October 5, 2011

October 5, 2011
Medicaid Watch

Welcome to another day in my life. Today is Wednesday and we have almost made it through the middle of another work week. I hope you are having a safe and great week so far.

Now a lot of people with HIV are on Medicaid especially long term survivors. So I would like to give you the latest updates I have on Medicaid.

Notable and recent state developments and proposals that expand access and eligibility appear in blue, while noteworthy and recent state developments and proposals that reduce access and eligibility are printed in red. The last three pages contain a regularly updated and current listing of sources and resources on state level health coverage, with the most relevant news, facts and documents highlighted in yellow.

What is still well worth looking over are studies cited on pages 12, 13 and 14 successfully refuting reform opponents' misinformation that the reforms will cost states huge sums of money. In fact these studies show that states will actually get billions more in US funds. Moreover, we have prepared and have continually updated papers for advocates to share with and then insist that state health officials facing serious budget shortages actually implement savings methods for state Medicaid and ADAP programs that avoid cuts in eligibility, benefits and already too low provider rates (rather than resort to the easier, stroke of a pen eligibility, benefits or reimbursement cuts they have traditionally relied on. Email me for copies and call me for further clarificatons.

The MEDICAID WATCH does not cover only state level Medicaid eligibility and access news; it also reports on other state health assistance programs, including:

* the State Children's Health Insurance Programs (SCHIP)
*states' own non-federally funded medical assistance programs
*State Pharmacy Assistance Programs (SPAPs)
*State AIDS Drug Assistance Programs (ADAPs)
*state subsidized or sponsored health insurance programs for limited income persons
*state-subsidized high risk health insurance pools (including premium discounts given by some risk pools to those with incomes under state set levels)
*safety net hospitals offering free or discounted care to the indigent.

For each state, we note, as percentages of the 2011 annual Federal Poverty Level (FPL), the most recently tabulated income eligibility levels for Medicaid for the aged and disabled; for parents*; and for childless, non-disabled adults (if they get Medicaid through an eligibility expansion, a waiver or via some other public Medicaid like state program). We also note eligibility levels for SCHIP; ADAPs; SPAPs; state subsidized or sponsored health insurance; states' Medicare Savings Program (MSP) income and asset eligibility liberalizations that exceed the federal minimums; and income eligibility levels for any pre-health reform state only funded risk pools' low income premium discount programs.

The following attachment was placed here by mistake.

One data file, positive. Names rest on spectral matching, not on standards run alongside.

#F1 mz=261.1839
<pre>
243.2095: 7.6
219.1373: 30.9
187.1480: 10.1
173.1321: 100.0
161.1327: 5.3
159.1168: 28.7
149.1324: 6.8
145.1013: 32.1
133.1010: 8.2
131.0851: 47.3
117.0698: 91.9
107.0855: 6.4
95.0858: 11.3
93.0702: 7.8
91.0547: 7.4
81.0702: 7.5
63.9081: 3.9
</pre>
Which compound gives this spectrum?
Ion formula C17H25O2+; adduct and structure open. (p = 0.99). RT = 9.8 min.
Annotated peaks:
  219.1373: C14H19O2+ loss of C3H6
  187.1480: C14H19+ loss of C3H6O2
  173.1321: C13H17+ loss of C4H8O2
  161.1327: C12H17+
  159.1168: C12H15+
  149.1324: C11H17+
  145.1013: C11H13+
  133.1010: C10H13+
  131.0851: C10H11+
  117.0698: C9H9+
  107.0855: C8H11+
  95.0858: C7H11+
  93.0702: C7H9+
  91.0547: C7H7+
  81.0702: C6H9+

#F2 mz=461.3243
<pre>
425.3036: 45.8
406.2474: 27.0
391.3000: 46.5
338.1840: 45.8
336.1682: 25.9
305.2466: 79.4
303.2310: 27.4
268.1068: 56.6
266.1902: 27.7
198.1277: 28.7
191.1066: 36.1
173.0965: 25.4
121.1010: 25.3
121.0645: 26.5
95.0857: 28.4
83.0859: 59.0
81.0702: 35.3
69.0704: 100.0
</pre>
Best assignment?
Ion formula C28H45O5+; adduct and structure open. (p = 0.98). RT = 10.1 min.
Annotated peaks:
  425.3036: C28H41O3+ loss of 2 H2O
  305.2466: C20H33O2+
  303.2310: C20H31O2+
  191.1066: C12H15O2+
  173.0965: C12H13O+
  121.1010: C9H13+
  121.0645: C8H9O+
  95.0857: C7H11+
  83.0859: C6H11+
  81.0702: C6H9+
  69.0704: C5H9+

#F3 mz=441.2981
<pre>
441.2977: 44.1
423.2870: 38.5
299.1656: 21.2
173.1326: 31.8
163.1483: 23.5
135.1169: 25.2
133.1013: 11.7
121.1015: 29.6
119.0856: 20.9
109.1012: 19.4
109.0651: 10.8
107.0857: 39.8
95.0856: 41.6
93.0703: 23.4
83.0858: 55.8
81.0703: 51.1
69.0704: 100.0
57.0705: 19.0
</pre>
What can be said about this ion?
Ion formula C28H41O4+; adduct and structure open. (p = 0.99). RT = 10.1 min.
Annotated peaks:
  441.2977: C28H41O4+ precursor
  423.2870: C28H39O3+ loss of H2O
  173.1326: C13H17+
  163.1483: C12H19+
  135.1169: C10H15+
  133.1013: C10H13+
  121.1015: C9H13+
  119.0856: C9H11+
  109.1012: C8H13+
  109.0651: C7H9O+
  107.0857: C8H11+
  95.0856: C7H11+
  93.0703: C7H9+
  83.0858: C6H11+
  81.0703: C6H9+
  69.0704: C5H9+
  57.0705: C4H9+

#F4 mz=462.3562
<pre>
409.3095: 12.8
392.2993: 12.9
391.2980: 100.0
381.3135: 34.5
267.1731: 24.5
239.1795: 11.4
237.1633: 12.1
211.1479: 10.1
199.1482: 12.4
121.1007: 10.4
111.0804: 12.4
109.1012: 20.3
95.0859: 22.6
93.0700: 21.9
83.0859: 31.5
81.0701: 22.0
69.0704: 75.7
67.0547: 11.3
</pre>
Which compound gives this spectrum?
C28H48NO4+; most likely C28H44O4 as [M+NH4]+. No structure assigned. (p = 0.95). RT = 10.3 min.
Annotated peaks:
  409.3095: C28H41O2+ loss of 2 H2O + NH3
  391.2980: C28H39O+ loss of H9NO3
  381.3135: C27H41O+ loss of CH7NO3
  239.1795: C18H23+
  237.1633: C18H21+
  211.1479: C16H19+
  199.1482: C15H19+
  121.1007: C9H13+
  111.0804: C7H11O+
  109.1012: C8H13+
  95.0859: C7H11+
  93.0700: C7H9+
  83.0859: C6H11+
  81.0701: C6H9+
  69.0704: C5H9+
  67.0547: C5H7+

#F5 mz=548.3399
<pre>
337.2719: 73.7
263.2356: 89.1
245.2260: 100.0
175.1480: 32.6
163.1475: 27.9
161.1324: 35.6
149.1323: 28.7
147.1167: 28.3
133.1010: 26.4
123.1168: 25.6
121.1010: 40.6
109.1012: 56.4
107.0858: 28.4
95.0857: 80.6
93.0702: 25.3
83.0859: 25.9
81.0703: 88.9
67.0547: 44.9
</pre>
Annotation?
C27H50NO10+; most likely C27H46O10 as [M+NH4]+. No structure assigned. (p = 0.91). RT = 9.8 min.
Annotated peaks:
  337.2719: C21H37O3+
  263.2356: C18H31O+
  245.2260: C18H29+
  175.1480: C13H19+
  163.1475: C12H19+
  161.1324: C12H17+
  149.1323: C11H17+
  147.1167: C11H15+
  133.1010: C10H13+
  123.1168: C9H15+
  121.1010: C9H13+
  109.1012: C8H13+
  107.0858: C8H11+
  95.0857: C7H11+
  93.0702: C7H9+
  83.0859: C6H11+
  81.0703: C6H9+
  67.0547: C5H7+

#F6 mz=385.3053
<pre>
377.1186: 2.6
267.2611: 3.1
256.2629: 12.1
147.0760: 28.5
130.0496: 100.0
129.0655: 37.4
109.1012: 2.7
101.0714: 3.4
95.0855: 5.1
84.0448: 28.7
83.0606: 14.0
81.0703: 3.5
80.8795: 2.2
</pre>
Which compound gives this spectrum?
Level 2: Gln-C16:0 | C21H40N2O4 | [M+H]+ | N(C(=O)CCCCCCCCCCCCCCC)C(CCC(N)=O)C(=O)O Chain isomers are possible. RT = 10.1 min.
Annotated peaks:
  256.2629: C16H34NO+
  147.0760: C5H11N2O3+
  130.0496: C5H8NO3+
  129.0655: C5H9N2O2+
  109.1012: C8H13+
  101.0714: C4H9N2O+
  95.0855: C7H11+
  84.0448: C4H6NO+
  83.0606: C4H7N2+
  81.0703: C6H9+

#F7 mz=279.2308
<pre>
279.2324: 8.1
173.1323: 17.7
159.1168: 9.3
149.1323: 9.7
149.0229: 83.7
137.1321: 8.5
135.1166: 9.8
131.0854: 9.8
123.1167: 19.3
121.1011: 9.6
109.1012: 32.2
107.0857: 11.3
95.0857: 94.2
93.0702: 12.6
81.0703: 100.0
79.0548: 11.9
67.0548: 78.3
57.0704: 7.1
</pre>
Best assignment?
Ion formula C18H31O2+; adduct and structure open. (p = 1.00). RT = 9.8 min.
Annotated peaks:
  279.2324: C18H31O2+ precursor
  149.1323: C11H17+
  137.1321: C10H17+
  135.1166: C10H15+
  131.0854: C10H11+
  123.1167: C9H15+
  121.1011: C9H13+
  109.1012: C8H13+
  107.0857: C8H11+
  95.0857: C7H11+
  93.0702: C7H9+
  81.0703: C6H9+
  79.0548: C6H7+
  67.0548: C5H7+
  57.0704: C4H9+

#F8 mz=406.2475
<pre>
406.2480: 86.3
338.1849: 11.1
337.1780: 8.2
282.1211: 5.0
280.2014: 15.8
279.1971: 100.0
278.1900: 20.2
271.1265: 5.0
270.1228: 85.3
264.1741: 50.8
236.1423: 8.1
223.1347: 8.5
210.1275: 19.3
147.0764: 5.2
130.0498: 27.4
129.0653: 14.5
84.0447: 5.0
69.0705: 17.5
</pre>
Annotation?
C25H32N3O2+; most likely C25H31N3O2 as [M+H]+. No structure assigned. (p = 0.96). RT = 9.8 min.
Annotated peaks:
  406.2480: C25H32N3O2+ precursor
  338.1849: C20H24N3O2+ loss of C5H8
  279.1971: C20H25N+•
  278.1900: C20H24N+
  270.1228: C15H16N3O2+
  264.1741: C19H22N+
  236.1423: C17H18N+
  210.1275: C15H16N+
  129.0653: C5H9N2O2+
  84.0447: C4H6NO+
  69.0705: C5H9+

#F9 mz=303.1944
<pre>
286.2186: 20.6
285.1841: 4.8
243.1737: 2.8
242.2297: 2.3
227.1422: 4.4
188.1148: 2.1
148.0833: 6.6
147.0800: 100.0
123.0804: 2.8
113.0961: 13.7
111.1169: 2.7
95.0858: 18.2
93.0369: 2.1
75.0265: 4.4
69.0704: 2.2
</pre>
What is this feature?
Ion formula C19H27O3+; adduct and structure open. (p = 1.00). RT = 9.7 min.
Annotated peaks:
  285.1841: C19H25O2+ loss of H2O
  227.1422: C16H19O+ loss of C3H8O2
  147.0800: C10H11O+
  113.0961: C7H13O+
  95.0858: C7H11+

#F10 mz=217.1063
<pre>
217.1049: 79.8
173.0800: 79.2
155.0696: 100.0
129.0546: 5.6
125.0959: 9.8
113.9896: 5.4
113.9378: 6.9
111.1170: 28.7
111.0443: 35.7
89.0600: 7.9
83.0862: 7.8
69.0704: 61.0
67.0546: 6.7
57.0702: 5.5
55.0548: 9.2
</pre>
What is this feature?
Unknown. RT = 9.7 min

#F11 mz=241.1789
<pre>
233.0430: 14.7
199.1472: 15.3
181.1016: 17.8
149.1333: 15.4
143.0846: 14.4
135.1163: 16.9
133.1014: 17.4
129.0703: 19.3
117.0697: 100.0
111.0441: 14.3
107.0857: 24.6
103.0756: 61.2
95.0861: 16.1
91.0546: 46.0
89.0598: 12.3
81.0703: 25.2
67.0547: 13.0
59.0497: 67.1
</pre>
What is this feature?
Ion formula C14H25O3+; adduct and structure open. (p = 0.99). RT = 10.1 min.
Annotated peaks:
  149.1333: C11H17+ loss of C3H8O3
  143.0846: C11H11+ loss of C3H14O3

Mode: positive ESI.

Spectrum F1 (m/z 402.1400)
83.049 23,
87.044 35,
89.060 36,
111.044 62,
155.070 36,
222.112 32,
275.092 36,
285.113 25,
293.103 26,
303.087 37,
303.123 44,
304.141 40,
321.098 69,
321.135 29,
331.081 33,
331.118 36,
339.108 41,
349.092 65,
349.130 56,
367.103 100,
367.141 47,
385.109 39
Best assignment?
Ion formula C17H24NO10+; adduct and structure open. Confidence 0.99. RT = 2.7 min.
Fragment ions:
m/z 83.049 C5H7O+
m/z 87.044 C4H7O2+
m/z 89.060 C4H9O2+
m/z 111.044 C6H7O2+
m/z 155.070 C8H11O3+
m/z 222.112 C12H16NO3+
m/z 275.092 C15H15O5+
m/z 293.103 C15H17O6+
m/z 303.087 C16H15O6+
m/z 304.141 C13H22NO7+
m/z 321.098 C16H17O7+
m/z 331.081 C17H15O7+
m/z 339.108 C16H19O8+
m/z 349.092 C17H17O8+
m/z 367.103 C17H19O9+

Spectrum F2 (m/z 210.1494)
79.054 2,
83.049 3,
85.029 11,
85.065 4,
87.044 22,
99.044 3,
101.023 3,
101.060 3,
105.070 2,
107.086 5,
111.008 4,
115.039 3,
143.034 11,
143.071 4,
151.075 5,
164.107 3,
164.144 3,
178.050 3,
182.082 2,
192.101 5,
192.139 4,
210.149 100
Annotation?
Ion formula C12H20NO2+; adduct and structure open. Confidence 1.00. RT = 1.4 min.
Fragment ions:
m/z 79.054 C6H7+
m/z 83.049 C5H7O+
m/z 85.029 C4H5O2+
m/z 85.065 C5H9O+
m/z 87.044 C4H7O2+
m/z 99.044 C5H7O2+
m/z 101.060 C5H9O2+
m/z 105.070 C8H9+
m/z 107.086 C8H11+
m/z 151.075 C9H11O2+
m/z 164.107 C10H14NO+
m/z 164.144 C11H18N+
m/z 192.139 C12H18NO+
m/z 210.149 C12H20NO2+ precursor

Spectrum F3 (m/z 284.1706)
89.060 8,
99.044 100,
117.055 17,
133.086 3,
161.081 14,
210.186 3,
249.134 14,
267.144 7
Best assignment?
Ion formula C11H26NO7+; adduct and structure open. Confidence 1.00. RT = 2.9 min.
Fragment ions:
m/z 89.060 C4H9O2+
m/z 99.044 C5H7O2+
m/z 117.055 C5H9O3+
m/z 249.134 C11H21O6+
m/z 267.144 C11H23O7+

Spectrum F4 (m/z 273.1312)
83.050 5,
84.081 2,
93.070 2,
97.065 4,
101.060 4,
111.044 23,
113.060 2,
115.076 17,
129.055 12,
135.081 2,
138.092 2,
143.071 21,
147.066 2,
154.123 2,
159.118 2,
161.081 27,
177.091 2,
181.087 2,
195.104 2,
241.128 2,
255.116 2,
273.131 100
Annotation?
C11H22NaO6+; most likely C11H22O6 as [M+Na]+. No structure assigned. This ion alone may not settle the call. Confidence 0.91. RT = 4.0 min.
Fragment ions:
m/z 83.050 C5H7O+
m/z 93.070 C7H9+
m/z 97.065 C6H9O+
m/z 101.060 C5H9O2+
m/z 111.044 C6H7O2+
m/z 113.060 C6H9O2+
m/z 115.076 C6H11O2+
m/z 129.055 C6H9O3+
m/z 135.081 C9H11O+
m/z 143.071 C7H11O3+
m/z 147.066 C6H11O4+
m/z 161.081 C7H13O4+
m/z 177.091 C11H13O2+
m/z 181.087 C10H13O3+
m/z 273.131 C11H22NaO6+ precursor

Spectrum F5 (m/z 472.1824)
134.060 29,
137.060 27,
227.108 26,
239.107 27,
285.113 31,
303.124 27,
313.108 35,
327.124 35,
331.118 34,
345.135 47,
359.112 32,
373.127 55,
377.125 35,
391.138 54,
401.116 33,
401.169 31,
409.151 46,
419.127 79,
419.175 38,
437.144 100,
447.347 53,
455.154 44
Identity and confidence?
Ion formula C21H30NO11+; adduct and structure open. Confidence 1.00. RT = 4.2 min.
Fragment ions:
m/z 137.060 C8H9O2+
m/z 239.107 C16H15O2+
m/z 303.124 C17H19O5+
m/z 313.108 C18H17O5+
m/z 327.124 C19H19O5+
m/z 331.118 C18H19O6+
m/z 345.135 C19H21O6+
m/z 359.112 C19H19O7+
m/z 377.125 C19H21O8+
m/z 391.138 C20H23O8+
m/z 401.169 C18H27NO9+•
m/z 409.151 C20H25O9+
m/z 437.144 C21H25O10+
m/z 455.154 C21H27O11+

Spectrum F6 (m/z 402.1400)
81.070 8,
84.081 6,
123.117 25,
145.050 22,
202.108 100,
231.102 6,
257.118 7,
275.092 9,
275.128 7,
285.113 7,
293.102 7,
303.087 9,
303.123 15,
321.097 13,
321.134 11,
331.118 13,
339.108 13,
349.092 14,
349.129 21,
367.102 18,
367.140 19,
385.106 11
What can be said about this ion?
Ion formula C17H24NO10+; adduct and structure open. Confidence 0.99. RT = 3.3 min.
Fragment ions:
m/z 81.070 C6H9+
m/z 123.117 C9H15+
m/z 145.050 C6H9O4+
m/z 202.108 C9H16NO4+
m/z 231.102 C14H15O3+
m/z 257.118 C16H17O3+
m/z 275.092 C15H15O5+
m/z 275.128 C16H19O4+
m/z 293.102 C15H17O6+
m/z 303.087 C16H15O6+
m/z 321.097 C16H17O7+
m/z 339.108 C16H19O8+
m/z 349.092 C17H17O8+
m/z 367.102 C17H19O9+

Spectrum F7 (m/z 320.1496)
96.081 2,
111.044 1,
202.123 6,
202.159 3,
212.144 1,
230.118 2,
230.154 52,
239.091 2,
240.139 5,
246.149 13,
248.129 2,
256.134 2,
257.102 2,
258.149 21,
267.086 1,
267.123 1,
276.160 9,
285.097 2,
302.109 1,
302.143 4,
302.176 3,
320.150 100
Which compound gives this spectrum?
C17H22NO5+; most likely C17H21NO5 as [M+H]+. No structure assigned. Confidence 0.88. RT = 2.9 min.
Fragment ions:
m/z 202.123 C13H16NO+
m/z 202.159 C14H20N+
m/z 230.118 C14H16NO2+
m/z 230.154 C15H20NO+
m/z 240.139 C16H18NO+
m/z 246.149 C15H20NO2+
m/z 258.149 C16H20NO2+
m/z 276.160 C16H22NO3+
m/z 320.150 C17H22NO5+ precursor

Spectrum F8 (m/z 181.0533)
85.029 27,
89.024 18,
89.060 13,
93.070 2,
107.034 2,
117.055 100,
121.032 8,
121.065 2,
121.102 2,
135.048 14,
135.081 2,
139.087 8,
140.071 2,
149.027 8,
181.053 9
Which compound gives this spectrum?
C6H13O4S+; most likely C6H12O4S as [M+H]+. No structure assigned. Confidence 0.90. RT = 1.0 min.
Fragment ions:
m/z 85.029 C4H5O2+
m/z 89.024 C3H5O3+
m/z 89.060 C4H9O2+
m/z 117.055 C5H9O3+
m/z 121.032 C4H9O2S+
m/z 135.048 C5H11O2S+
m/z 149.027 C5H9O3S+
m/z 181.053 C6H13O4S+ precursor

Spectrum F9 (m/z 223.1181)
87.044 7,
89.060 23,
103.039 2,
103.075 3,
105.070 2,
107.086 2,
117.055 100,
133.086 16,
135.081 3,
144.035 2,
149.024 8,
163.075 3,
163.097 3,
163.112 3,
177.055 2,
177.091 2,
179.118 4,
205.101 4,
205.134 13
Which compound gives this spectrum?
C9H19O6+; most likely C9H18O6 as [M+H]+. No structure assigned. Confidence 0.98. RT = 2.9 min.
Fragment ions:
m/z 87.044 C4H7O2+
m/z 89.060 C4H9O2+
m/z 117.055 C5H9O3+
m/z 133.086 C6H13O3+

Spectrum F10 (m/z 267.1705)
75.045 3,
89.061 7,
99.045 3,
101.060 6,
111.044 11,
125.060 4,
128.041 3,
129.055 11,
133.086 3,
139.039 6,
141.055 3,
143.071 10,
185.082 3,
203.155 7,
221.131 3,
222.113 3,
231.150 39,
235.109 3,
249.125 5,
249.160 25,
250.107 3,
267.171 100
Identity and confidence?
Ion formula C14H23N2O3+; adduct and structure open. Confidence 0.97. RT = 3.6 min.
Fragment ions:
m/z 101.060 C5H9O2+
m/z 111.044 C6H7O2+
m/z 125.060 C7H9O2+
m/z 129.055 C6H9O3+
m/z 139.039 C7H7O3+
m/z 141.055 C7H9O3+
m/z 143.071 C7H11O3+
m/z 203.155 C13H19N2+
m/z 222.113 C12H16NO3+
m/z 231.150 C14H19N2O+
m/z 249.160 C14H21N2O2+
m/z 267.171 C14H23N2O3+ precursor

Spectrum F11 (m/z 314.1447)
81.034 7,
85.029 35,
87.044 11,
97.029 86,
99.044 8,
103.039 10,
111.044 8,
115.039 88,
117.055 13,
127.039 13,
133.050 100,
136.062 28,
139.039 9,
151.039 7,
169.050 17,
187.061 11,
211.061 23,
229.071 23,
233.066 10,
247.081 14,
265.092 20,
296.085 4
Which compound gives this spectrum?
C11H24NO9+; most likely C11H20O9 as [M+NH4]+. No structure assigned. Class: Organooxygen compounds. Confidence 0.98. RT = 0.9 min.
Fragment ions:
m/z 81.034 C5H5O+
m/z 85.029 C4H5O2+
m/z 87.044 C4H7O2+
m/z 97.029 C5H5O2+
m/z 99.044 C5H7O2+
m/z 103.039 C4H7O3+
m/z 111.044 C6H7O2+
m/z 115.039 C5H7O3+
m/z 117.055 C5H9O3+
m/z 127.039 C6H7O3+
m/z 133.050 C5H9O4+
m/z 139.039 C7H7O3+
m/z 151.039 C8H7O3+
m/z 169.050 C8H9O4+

Please share this with your colleagues and affiliates at the state and local level. We welcome your comments, news items and corrections; we're very eager to share our Medicaid and ADAP savings papers with you at your request; email me at tomxix@ix.netcom.com.

* Where working (sometimes abbreviated as "wkg") parents' income eligibility levels appear in blue, that means the indicated state Medicaid income level by virtue of earnings and/or other income disregards may well be met by minimum wage (or other low income) parents. These levels are often surprisingly high, even in some rather conservative states when one considers that the figure shown as a percentage of the FPL reflects the dollar value of the disregard enhanced income eligibility level for a family of three (and in most cases children alone are almost always covered at even higher income levels by Medicaid itself or S-CHIP). See pages 12and 13 for sources on parent income levels and income disregards.

Now you have the latest information which I have received. Hope it helps you with our Medicaid information.

Hope you have a great day!

Until we meet again; here's wishing you health, hope, happiness and just enough.

big bear hug,

Daddy Dab